IMO Secretary-General Kitack Lim has welcomed the commitment of 13 countries to facilitate crew changes and achieve key worker designation for seafarers, following a virtual ministerial summit hosted by the UK Government on 9 July. This step represents significant progress to help resolve a growing crisis facing the maritime industry, and enable hundreds of thousands of stranded seafarers to go home or join ships.
In a joint statement, representatives from 13 countries expressed their deep concern about the current crisis and acknowledged that “the inability of ship operators worldwide to conduct ship’s crew changes is the single most pressing maritime operational challenge to the safe and efficient movement of global trade”.
Since the beginning of the COVID-19 pandemic, travel restrictions and border closures imposed by Governments around the world have caused significant hurdles to crew changes and left hundreds of thousands of seafarers stranded onboard ships, or unable to join ships. It is currently estimated that at least 200,000 seafarers worldwide are stranded on ships and require immediate repatriation, and a similar number urgently need to join ships to replace them. This has led to a growing humanitarian crisis, in addition to concerns that seafarer fatigue and mental health issues may lead to serious maritime accidents. There are also concerns about the continuity of the global supply chain.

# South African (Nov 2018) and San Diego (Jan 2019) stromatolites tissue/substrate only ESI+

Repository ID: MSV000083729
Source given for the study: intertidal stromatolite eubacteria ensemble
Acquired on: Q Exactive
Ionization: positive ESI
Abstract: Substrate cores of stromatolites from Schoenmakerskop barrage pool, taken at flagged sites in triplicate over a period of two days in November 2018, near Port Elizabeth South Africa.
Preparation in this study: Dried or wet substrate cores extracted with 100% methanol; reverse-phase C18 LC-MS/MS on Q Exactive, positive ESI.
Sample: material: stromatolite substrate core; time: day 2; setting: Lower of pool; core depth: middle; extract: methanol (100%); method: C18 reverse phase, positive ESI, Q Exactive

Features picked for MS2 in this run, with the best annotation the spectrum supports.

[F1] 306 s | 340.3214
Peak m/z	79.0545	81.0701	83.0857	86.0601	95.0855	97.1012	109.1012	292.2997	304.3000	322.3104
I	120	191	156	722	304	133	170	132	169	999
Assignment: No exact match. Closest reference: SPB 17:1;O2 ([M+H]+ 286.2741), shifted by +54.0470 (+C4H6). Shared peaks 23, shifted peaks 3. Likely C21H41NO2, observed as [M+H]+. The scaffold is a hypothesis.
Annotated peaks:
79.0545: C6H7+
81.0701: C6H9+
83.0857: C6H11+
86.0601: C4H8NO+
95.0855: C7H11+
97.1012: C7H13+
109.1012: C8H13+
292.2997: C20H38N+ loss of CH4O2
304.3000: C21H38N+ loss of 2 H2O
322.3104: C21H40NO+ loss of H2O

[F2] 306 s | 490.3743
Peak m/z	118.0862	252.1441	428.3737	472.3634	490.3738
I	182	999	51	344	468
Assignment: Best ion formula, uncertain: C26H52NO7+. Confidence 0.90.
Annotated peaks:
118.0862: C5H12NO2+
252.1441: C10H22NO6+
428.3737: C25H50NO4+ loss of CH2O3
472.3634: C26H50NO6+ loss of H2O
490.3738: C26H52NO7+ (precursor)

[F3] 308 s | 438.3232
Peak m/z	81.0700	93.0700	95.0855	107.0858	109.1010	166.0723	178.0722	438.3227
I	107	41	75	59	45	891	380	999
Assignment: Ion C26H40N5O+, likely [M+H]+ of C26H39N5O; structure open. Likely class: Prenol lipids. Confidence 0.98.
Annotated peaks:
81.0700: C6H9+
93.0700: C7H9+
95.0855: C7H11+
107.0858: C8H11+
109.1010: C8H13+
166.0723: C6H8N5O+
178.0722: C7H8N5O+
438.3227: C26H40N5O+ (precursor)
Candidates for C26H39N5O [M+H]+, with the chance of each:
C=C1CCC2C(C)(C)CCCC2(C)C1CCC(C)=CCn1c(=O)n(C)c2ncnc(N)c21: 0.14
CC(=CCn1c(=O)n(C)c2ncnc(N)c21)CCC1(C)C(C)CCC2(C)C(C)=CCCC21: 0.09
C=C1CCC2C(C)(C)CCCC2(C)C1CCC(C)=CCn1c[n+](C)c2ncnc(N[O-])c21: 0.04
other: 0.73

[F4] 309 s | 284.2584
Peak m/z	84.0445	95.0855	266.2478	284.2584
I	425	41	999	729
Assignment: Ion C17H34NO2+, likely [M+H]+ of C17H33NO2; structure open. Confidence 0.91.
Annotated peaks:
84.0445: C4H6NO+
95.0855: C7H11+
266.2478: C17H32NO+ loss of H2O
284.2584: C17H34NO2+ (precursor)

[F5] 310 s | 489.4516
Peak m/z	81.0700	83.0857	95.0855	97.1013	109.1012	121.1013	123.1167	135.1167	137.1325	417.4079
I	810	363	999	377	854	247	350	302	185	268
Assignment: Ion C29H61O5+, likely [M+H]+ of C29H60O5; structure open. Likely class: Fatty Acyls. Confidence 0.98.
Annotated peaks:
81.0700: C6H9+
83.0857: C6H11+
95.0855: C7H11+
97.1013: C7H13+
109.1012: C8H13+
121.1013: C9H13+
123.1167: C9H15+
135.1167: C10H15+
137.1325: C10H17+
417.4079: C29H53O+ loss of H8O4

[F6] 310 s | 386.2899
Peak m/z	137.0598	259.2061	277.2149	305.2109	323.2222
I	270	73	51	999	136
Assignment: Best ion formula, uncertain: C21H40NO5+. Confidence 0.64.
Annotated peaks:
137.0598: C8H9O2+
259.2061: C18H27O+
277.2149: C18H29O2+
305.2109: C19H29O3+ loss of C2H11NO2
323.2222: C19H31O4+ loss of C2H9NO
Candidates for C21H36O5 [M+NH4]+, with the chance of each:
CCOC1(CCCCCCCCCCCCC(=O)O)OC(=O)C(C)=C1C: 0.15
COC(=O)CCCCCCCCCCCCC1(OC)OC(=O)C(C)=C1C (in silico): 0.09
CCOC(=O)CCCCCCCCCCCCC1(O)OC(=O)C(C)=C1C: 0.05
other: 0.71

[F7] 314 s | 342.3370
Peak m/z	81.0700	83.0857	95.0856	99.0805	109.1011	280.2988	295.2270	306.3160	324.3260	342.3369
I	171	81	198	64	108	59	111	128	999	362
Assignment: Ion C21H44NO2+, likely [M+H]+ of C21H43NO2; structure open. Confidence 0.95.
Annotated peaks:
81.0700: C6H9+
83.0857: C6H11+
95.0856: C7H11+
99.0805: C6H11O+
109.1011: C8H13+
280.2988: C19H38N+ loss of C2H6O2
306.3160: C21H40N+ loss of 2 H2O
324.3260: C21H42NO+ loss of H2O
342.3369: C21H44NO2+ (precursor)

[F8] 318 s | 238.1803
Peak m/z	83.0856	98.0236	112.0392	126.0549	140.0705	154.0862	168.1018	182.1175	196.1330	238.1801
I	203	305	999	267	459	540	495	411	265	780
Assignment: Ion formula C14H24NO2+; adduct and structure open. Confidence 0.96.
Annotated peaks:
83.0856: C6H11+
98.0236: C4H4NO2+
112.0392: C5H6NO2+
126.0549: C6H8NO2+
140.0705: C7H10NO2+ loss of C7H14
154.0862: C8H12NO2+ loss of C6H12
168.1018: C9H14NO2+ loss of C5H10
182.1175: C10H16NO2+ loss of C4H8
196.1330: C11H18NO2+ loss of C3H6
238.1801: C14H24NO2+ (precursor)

IMO Secretary-General Lim applauded the pledge, by signatory countries of the joint statement, to encourage all IMO states to designate seafarers as key workers and to implement the Protocols for Ensuring Safe Ship Crew Changes and Travel during the Coronavirus (COVID-19) Pandemic, which were endorsed and circulated by IMO in May. The joint statement also recognises the importance of considering the possibility of waivers or exemptions from visa or documentary requirements for seafarers, and to help increase access to commercial flights to and from the principal countries of origin of seafarers.